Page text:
The apples could still be used even if the infestation occurs later in the year. However, it is necessary to remove the diseased tissue. In addition, apples have a shorter shelf life.
Pheromone traps for codling moths allow for early detection. A sticky trap is used to catch male codling moths using pheromones. The moth’s movement and subsequent egg laying can be identified in this manner.
What does codling moth look like?
You must first identify the codling moth if you hope to control it. There are usually two generations of codling moths annually in our area; they are brown-gray butterflies. When fully grown, adults have a gray-brown color with a 2-centimeter wingspan. The tips of the wings are copper-colored and have light-colored stripes running along with them.
The first batch of adult moths emerges in the early spring. The second generation emerges in July following the egg-laying, larval stage, and pupal stage. At dusk, when the temperature drops below 20 degrees Celsius, the little butterflies come out to play.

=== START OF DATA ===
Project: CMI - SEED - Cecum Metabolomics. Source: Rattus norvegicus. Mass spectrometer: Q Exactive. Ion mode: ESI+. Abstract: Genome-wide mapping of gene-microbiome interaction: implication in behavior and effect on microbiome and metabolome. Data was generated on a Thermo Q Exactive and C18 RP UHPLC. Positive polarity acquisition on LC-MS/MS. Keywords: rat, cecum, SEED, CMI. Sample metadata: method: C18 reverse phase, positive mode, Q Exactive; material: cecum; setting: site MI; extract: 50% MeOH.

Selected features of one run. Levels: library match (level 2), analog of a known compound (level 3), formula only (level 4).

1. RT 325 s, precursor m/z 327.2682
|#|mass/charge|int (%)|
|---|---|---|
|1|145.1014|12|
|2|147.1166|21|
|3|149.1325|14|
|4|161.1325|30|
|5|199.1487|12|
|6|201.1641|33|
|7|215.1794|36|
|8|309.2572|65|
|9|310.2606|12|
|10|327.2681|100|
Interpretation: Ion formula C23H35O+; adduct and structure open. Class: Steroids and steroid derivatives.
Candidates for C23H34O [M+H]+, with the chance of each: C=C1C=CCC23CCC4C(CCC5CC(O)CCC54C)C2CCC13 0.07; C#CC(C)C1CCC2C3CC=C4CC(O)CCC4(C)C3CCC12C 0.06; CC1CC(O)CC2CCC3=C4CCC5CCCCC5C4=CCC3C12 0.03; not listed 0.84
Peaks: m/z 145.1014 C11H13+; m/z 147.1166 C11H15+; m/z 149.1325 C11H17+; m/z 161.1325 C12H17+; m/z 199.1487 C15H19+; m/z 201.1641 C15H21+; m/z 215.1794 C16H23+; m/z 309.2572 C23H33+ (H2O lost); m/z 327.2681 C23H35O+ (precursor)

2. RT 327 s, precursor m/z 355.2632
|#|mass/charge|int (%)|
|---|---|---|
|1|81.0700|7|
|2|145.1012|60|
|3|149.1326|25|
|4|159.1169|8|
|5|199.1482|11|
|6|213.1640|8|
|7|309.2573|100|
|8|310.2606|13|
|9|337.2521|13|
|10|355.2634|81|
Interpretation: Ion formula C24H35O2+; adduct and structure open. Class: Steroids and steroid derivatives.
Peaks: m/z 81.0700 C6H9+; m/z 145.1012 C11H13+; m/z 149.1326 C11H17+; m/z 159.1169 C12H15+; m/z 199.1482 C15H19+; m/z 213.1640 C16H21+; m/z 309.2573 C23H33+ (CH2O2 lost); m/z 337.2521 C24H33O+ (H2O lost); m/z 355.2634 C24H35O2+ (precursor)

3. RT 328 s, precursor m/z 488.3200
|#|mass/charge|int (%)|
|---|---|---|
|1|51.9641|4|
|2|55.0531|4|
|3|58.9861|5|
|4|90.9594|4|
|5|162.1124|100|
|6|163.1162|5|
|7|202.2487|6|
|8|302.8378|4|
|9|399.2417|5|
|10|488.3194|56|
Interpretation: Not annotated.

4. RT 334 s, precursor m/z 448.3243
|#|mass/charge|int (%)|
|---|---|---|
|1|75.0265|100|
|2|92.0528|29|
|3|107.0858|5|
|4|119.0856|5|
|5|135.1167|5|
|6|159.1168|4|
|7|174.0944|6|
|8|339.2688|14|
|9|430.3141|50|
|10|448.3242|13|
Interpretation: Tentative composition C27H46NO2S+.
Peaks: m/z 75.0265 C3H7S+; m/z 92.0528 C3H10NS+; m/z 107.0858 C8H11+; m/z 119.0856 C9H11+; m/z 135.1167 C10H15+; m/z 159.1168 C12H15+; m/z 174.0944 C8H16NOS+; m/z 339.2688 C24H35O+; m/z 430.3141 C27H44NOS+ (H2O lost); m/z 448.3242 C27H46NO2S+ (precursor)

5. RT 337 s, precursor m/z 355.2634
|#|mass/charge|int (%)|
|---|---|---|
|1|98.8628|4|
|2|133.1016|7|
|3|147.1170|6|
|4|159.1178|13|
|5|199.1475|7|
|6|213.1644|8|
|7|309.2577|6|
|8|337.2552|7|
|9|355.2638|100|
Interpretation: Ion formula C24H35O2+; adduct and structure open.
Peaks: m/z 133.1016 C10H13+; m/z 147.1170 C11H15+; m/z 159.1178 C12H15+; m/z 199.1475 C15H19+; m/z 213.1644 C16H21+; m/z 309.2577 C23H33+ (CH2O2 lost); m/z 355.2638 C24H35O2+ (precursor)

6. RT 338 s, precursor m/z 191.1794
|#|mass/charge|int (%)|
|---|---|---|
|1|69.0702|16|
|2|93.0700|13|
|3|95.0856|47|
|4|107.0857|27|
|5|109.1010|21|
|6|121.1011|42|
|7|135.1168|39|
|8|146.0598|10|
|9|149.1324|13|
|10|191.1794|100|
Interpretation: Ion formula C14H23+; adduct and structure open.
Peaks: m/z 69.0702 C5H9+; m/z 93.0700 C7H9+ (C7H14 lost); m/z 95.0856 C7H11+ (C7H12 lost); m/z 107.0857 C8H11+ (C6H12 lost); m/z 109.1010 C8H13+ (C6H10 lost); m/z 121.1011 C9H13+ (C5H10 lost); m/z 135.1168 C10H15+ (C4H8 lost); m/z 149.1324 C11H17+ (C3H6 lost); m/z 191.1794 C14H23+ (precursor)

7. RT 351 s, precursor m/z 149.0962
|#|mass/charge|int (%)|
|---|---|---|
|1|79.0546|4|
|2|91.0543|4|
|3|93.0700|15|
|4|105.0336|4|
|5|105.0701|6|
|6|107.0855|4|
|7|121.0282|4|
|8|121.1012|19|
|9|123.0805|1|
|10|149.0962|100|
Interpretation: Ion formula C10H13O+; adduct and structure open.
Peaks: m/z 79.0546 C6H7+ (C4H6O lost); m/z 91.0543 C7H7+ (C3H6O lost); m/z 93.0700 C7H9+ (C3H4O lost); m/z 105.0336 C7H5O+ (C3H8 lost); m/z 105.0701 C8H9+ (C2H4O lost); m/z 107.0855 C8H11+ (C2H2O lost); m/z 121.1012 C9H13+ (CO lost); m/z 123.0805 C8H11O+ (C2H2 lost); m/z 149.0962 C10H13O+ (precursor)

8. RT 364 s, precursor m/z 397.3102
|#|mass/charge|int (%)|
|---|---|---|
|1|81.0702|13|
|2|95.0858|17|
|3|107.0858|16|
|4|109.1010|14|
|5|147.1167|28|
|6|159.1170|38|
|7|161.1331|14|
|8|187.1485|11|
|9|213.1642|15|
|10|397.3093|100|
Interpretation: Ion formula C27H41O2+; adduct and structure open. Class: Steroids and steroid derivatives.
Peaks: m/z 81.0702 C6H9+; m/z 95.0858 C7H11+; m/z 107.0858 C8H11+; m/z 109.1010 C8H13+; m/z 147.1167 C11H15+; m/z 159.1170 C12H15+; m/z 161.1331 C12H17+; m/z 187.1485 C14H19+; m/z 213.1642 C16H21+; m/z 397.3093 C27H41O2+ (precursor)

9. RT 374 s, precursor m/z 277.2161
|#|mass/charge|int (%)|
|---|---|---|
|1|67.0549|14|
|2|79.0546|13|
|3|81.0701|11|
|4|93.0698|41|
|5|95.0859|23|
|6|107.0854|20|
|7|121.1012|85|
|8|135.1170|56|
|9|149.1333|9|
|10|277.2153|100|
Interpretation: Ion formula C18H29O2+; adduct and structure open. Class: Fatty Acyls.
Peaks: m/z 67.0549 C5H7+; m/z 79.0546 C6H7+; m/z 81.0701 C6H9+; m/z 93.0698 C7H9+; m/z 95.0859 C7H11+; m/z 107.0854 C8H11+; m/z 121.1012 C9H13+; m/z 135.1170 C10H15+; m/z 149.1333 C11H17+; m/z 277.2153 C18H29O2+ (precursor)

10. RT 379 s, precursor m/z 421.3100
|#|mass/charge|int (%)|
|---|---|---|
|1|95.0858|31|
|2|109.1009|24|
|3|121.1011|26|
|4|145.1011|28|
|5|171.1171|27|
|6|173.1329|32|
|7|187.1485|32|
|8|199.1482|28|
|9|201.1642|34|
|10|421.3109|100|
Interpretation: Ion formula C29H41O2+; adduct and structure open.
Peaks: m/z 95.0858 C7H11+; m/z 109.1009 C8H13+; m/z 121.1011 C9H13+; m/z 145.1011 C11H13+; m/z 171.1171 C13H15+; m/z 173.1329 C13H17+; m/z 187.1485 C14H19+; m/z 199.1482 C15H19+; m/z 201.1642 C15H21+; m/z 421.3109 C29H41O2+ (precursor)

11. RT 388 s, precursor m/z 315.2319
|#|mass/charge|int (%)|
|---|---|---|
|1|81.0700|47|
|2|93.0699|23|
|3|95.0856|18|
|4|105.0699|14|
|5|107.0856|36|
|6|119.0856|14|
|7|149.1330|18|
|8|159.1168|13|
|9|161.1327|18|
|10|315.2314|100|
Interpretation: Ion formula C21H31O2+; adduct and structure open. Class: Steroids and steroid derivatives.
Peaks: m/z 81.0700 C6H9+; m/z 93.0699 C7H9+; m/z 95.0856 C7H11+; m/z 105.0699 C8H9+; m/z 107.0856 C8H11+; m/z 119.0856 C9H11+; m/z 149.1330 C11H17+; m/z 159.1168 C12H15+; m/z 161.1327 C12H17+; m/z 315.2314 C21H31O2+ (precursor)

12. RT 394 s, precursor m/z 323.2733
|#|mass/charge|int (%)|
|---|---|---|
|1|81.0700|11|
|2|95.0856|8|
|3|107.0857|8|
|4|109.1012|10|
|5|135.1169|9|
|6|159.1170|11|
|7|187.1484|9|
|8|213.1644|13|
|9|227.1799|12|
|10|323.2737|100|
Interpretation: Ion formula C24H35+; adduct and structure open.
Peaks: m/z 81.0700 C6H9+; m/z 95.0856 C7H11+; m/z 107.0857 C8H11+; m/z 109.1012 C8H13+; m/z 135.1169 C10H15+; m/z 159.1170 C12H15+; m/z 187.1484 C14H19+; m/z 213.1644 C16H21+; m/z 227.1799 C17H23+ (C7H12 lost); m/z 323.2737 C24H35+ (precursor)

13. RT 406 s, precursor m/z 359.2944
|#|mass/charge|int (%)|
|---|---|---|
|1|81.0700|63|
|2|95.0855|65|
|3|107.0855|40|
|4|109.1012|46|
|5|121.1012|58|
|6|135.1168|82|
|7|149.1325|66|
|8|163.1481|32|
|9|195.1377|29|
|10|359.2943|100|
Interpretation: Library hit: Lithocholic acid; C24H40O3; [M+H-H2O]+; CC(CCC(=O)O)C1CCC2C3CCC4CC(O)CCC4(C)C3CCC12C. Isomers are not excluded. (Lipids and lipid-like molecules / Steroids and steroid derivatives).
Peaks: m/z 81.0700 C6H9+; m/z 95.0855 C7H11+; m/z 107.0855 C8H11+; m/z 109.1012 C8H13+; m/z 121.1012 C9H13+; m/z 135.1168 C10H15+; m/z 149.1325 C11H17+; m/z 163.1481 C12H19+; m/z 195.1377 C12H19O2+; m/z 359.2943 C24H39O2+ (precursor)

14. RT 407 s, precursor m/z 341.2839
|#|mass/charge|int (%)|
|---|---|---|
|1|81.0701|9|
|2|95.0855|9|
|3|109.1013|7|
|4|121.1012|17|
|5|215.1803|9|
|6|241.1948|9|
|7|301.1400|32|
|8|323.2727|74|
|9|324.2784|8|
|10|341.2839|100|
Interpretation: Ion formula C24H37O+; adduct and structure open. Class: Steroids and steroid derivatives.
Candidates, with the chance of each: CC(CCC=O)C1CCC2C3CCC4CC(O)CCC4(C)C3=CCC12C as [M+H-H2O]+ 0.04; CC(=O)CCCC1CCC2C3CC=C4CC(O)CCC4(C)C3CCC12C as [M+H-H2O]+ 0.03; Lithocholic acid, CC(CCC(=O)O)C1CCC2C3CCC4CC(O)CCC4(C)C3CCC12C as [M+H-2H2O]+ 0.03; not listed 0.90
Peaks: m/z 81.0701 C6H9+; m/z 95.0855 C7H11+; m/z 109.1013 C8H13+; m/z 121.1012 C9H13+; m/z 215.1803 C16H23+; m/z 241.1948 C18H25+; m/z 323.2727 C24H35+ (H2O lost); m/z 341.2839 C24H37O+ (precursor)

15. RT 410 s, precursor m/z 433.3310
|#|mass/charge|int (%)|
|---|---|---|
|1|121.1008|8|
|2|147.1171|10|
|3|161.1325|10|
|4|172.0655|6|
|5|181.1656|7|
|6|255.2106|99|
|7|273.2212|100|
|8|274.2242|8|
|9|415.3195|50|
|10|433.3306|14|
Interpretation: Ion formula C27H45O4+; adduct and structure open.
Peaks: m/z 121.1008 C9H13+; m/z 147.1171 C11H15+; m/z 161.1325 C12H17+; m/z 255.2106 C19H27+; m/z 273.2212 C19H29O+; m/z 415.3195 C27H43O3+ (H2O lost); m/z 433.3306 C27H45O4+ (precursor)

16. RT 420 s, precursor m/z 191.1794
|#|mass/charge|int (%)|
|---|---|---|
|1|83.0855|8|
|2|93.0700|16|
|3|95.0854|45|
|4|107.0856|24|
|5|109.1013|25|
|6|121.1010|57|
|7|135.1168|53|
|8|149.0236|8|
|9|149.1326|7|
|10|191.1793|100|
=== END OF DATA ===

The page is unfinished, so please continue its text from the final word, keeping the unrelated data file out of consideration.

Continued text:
The oval, glossy, shield-like shape of codling moth eggs identifies them as such. Shortly after hatching, female codling moths deposit their eggs on apple fruit and foliage.
Codling moth larvae are about 2 millimeters long when they hatch and are white-yellowish overall with a black-colored head. They go in search of apples to eat and bore into each apple. After three to four weeks, the fully-grown caterpillars move back to the apple’s trunk, where they will pupate. There, they develop into pupae.
The larvae of the codling moth, which have grown to a size of 2 cm, may or may not go on to become adult butterflies depending on the season. Otherwise, they’ll hide under the bark, where they’ll be safe while the rest of us hibernate.